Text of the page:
There are many questions surrounding the topic of
temptation. Many ask - is it sin? Can I really overcome? Will I ever stop being tempted?
We believe this article will shed some much-needed light on this important subject.
Hannah Whitall Smith was a woman of unwavering faith who practiced what she
preached. She was a Quaker minister, the author of several books, and a public speaker.
Hannah was also a founding member of the Keswick Movement - a holiness movement started in
1874 in Keswick, England. Hannah had seven children but only three of them lived to
adulthood. She was born in Philadelphia in 1832 and moved to England with her husband 56
years later. She died there in 1911, at the age of 79. This article was edited and
paraphrased from Chapter 10 of her classic book, The Christian's Secret of a Happy
Life, which has over a million copies in print.
- Melody Green, Last Days Ministries
Many great mistakes are made concerning the problem of temptation. First of all, some
people seem to think that after becoming a Christian temptations will cease. They think
God promises deliverance not only from yielding to temptation, but also from
Next, some make the mistake of viewing temptation as sin. They blame themselves for
suggestions of evil, even though they detest them. This brings them into condemnation and
discouragement. And since a discouraged soul is easy prey for sin, they often fall due to
the very fear of falling.
Are Committed Christians Still Tempted?
To solve the first misconception it's only necessary to refer to the many scriptures
stating that the Christian life will be full of warfare. Actually, rather than decreasing,
temptations generally increase in strength tenfold after we've entered into the
deeper Christian life. It's there that we're called upon to wrestle against spiritual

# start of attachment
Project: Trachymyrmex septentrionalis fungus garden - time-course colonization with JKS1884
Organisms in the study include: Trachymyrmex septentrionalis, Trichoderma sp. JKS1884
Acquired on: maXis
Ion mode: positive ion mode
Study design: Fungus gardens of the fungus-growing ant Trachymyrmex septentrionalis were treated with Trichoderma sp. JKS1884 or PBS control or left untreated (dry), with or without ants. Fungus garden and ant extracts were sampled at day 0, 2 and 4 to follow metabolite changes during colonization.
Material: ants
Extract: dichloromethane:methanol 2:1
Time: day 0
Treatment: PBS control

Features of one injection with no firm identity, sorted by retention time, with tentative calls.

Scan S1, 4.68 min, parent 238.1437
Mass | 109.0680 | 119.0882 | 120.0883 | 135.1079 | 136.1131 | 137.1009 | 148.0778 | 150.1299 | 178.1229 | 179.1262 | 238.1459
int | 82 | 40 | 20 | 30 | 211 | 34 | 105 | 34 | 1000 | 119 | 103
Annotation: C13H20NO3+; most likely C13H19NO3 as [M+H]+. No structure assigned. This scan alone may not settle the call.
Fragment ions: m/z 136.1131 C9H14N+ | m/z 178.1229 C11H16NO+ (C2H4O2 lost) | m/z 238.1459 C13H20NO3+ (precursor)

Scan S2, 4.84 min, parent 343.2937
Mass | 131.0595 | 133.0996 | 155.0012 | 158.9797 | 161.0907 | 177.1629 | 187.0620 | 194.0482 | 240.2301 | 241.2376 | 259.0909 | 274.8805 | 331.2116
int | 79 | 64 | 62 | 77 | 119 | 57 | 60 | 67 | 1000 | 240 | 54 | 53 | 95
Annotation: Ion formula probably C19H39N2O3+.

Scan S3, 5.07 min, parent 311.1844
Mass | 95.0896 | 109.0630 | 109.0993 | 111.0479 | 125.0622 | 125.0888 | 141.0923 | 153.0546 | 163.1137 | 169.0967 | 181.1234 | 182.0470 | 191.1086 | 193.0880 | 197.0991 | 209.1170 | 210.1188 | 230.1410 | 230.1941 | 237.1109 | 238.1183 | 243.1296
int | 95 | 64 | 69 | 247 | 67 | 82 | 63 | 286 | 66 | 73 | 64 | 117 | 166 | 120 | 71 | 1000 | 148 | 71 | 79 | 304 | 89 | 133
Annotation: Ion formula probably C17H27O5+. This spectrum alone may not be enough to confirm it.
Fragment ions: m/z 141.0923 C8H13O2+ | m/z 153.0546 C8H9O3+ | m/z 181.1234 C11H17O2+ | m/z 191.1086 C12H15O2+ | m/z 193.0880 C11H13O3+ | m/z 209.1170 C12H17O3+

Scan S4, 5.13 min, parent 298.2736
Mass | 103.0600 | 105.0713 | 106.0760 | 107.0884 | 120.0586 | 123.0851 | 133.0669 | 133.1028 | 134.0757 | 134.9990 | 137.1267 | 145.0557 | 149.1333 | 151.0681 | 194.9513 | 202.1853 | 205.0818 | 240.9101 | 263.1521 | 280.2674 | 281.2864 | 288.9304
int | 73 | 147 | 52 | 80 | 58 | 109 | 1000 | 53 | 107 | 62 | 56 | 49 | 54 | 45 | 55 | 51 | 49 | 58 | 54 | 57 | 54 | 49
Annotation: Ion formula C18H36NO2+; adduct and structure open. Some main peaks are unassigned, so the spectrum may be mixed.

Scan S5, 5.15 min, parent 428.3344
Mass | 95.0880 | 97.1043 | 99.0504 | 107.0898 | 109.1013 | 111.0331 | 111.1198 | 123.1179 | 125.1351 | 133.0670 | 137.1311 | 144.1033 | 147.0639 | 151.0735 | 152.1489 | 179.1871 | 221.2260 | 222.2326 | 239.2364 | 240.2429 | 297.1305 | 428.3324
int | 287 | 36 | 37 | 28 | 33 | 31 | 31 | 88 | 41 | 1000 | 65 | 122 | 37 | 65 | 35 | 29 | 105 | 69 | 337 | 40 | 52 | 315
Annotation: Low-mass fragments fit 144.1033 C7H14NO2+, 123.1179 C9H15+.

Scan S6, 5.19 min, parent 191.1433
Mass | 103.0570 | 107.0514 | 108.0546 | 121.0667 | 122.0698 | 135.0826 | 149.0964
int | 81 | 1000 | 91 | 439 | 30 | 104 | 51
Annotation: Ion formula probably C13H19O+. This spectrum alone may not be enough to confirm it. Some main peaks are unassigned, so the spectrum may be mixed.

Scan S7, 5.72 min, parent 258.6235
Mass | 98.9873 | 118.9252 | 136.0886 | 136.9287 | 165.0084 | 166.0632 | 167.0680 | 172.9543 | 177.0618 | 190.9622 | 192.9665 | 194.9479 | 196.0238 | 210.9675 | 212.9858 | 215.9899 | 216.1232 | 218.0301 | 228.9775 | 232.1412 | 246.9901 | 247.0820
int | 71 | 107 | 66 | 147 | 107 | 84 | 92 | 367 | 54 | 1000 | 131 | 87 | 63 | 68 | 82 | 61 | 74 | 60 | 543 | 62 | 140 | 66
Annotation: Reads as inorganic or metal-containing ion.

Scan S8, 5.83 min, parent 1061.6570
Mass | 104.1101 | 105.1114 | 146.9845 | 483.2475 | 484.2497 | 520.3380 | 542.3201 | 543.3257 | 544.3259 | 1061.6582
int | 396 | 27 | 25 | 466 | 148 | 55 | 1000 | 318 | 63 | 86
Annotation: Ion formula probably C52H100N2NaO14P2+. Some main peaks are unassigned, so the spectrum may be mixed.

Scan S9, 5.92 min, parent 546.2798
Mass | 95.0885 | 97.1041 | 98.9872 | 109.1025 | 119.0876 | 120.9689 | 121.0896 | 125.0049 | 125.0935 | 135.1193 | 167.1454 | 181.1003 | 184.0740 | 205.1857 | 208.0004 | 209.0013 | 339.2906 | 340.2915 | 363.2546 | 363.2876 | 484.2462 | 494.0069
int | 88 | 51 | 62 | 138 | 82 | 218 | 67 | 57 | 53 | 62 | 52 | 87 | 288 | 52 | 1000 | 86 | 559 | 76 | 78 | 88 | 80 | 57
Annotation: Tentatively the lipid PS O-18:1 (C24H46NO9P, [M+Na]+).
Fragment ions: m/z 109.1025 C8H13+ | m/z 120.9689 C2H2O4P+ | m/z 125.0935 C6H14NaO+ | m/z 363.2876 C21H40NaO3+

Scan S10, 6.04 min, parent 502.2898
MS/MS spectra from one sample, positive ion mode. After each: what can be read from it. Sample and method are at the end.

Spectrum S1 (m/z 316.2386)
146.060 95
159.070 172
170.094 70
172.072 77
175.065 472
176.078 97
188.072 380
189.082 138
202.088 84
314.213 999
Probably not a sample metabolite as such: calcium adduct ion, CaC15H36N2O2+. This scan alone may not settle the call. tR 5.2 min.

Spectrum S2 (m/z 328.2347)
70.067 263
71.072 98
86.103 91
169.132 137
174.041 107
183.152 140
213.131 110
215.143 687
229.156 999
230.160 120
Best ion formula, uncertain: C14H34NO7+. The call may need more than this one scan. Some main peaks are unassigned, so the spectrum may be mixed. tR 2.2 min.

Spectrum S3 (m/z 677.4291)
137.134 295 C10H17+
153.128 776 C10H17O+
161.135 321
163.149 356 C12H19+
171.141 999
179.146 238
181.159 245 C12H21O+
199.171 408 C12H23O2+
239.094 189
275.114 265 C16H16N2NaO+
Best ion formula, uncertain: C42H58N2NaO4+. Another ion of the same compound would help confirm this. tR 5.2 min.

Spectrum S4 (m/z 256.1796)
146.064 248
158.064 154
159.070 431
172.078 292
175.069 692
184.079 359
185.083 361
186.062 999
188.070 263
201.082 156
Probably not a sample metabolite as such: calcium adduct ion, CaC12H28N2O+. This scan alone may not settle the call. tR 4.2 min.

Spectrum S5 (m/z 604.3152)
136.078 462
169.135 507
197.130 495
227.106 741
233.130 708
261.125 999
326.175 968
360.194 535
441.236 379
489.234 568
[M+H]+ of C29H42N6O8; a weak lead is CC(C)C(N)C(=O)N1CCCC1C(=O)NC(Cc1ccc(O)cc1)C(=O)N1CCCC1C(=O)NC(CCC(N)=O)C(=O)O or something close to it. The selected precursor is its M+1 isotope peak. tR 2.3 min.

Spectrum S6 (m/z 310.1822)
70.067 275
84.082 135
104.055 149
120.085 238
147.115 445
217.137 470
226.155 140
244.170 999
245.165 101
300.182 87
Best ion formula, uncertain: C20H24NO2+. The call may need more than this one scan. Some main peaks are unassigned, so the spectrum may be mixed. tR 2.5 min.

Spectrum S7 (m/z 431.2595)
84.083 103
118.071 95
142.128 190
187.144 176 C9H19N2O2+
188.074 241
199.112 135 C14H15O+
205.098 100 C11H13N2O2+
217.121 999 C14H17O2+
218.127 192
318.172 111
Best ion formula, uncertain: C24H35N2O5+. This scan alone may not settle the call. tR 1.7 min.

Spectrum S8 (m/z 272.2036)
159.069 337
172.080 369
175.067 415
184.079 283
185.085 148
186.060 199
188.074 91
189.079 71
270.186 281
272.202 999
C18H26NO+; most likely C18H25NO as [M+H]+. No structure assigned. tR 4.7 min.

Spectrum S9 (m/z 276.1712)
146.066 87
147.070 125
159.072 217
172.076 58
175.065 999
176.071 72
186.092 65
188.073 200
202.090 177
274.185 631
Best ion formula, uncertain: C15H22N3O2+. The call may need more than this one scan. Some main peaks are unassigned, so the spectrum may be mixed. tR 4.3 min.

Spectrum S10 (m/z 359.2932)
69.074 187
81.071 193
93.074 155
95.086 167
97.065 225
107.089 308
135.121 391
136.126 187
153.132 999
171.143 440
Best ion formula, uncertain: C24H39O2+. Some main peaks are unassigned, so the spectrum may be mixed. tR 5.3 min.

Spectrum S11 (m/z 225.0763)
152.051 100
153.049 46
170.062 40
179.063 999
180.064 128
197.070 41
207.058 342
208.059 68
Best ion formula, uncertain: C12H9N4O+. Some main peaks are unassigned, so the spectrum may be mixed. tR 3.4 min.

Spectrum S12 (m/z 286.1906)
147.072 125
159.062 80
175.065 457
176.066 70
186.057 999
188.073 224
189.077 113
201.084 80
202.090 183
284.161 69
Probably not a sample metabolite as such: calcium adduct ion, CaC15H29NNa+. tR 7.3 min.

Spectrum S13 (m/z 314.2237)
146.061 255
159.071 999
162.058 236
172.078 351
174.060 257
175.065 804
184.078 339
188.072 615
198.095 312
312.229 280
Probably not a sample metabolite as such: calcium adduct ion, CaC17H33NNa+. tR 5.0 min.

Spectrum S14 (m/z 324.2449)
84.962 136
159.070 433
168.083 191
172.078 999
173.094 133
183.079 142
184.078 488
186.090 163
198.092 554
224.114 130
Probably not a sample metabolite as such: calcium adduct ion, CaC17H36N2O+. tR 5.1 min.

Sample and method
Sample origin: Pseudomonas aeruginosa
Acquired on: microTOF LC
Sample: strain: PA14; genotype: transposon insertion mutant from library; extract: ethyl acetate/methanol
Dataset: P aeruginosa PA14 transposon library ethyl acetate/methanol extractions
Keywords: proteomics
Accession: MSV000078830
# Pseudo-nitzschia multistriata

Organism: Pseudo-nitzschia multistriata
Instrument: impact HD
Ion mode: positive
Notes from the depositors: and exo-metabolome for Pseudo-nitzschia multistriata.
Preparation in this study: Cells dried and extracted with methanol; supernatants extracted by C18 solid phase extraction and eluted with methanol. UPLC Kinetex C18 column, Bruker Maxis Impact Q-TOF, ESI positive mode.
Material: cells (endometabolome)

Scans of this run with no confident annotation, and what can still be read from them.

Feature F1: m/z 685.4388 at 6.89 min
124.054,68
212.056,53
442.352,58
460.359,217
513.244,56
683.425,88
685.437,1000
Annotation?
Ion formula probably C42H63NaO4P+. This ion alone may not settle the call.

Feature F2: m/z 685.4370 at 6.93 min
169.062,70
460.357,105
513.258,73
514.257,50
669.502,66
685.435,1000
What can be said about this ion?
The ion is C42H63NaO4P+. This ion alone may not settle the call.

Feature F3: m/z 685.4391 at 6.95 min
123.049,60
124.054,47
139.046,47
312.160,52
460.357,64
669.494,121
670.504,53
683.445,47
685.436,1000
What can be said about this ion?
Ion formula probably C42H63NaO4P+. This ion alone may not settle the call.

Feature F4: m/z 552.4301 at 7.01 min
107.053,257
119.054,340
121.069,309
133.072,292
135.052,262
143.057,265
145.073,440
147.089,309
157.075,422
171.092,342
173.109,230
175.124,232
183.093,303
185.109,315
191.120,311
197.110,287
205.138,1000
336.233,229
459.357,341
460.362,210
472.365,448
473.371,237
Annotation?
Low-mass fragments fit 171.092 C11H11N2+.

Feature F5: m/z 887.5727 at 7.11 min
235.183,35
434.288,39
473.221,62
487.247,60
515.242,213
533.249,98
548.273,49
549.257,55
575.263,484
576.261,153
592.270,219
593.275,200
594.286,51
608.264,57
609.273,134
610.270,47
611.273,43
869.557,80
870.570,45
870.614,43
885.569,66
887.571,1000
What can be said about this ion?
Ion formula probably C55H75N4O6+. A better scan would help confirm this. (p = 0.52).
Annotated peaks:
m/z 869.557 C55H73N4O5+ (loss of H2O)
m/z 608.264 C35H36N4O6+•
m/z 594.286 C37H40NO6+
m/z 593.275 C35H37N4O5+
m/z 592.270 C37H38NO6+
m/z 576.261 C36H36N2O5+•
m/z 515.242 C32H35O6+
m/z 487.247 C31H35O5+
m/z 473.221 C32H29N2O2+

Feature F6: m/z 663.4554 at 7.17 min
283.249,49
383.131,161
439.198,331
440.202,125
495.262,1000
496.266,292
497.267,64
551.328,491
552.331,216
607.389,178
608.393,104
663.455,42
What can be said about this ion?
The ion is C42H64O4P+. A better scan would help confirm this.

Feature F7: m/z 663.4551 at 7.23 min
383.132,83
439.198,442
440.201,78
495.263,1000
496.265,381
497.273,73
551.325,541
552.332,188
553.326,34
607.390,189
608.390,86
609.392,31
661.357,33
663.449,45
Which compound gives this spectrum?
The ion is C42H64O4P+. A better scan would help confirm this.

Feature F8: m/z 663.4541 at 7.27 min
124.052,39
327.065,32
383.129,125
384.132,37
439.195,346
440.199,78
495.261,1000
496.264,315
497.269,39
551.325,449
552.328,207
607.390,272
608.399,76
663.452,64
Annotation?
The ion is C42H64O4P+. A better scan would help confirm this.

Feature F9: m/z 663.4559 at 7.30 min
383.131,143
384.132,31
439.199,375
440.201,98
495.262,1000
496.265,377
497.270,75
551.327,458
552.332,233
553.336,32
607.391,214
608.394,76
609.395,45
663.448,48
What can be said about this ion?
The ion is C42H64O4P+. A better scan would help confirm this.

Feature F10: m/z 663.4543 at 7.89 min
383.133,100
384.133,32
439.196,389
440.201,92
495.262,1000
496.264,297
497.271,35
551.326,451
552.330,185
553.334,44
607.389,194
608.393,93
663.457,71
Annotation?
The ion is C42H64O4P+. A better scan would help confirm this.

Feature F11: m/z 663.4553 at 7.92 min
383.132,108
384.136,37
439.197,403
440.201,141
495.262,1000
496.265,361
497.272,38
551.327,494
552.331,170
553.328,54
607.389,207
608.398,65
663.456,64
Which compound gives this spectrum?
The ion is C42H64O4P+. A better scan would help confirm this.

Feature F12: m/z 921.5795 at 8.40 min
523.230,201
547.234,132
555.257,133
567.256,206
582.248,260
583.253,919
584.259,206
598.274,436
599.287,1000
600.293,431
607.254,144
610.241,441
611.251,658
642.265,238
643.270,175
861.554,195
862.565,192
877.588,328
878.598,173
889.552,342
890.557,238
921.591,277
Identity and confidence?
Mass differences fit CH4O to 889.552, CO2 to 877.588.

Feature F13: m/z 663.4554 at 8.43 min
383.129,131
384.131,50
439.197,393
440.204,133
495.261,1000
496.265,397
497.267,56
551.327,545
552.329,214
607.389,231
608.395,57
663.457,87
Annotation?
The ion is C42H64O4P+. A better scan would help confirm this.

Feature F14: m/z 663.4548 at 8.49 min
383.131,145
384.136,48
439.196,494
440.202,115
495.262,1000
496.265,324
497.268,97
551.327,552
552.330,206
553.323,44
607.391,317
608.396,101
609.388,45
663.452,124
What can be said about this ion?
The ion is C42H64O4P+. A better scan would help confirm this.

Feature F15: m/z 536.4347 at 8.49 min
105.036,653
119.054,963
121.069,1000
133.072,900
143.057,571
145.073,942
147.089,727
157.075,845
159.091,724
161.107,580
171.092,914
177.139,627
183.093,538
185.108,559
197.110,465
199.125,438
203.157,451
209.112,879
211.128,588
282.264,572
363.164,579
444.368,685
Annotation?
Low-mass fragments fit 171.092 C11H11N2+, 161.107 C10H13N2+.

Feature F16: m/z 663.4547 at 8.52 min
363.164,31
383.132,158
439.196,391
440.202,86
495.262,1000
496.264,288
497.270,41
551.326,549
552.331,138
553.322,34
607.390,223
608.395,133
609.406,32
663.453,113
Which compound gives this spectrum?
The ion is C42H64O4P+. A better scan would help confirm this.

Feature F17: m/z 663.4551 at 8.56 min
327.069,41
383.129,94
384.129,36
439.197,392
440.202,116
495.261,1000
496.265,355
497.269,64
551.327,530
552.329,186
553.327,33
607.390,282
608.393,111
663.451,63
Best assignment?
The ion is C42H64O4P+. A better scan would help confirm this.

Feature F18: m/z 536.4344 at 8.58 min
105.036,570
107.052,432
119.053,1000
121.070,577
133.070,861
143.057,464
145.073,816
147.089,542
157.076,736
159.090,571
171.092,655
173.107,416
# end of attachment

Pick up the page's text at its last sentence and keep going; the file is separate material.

enemies whose power and skill to tempt us is far superior to that of any enemies we've
encountered before. But no amount or type of temptation should lead us to think we haven't
really found a true relationship with Christ.
Strong temptations are often more a sign of great grace than of little grace. When the
children of Israel first left Egypt, the Lord did not lead them through the country of the
Philistines, even though it was the nearest way, "... lest the people change their
minds when they see war, and they return to Egypt." (Ex. 13:17) But later, when
they learned how to trust God better, He permitted their enemies to attack them. Even in
their wilderness journey they met few enemies and fought few battles compared to those
they encountered in the Promised Land. It was in the Promised Land that they found seven
great nations and 31 kings to be conquered - besides walled cities and giants to be
The Israelites couldn't have fought their enemies without entering the land where those
enemies lived. Therefore, the very power of your temptations, dear Christian, may be one
of the strongest proofs that you really are in the land of promise you've been seeking to
Is Being Tempted A Sin?
The second misconception is not as easy to deal with. It seems hardly worthwhile to say
that temptation is not sin, yet much distress comes from not understanding this fact. The
very suggestion of wrong seems to bring such pollution with it that the poor tempted
Christian feels horrible - and very far from God - about having such thoughts.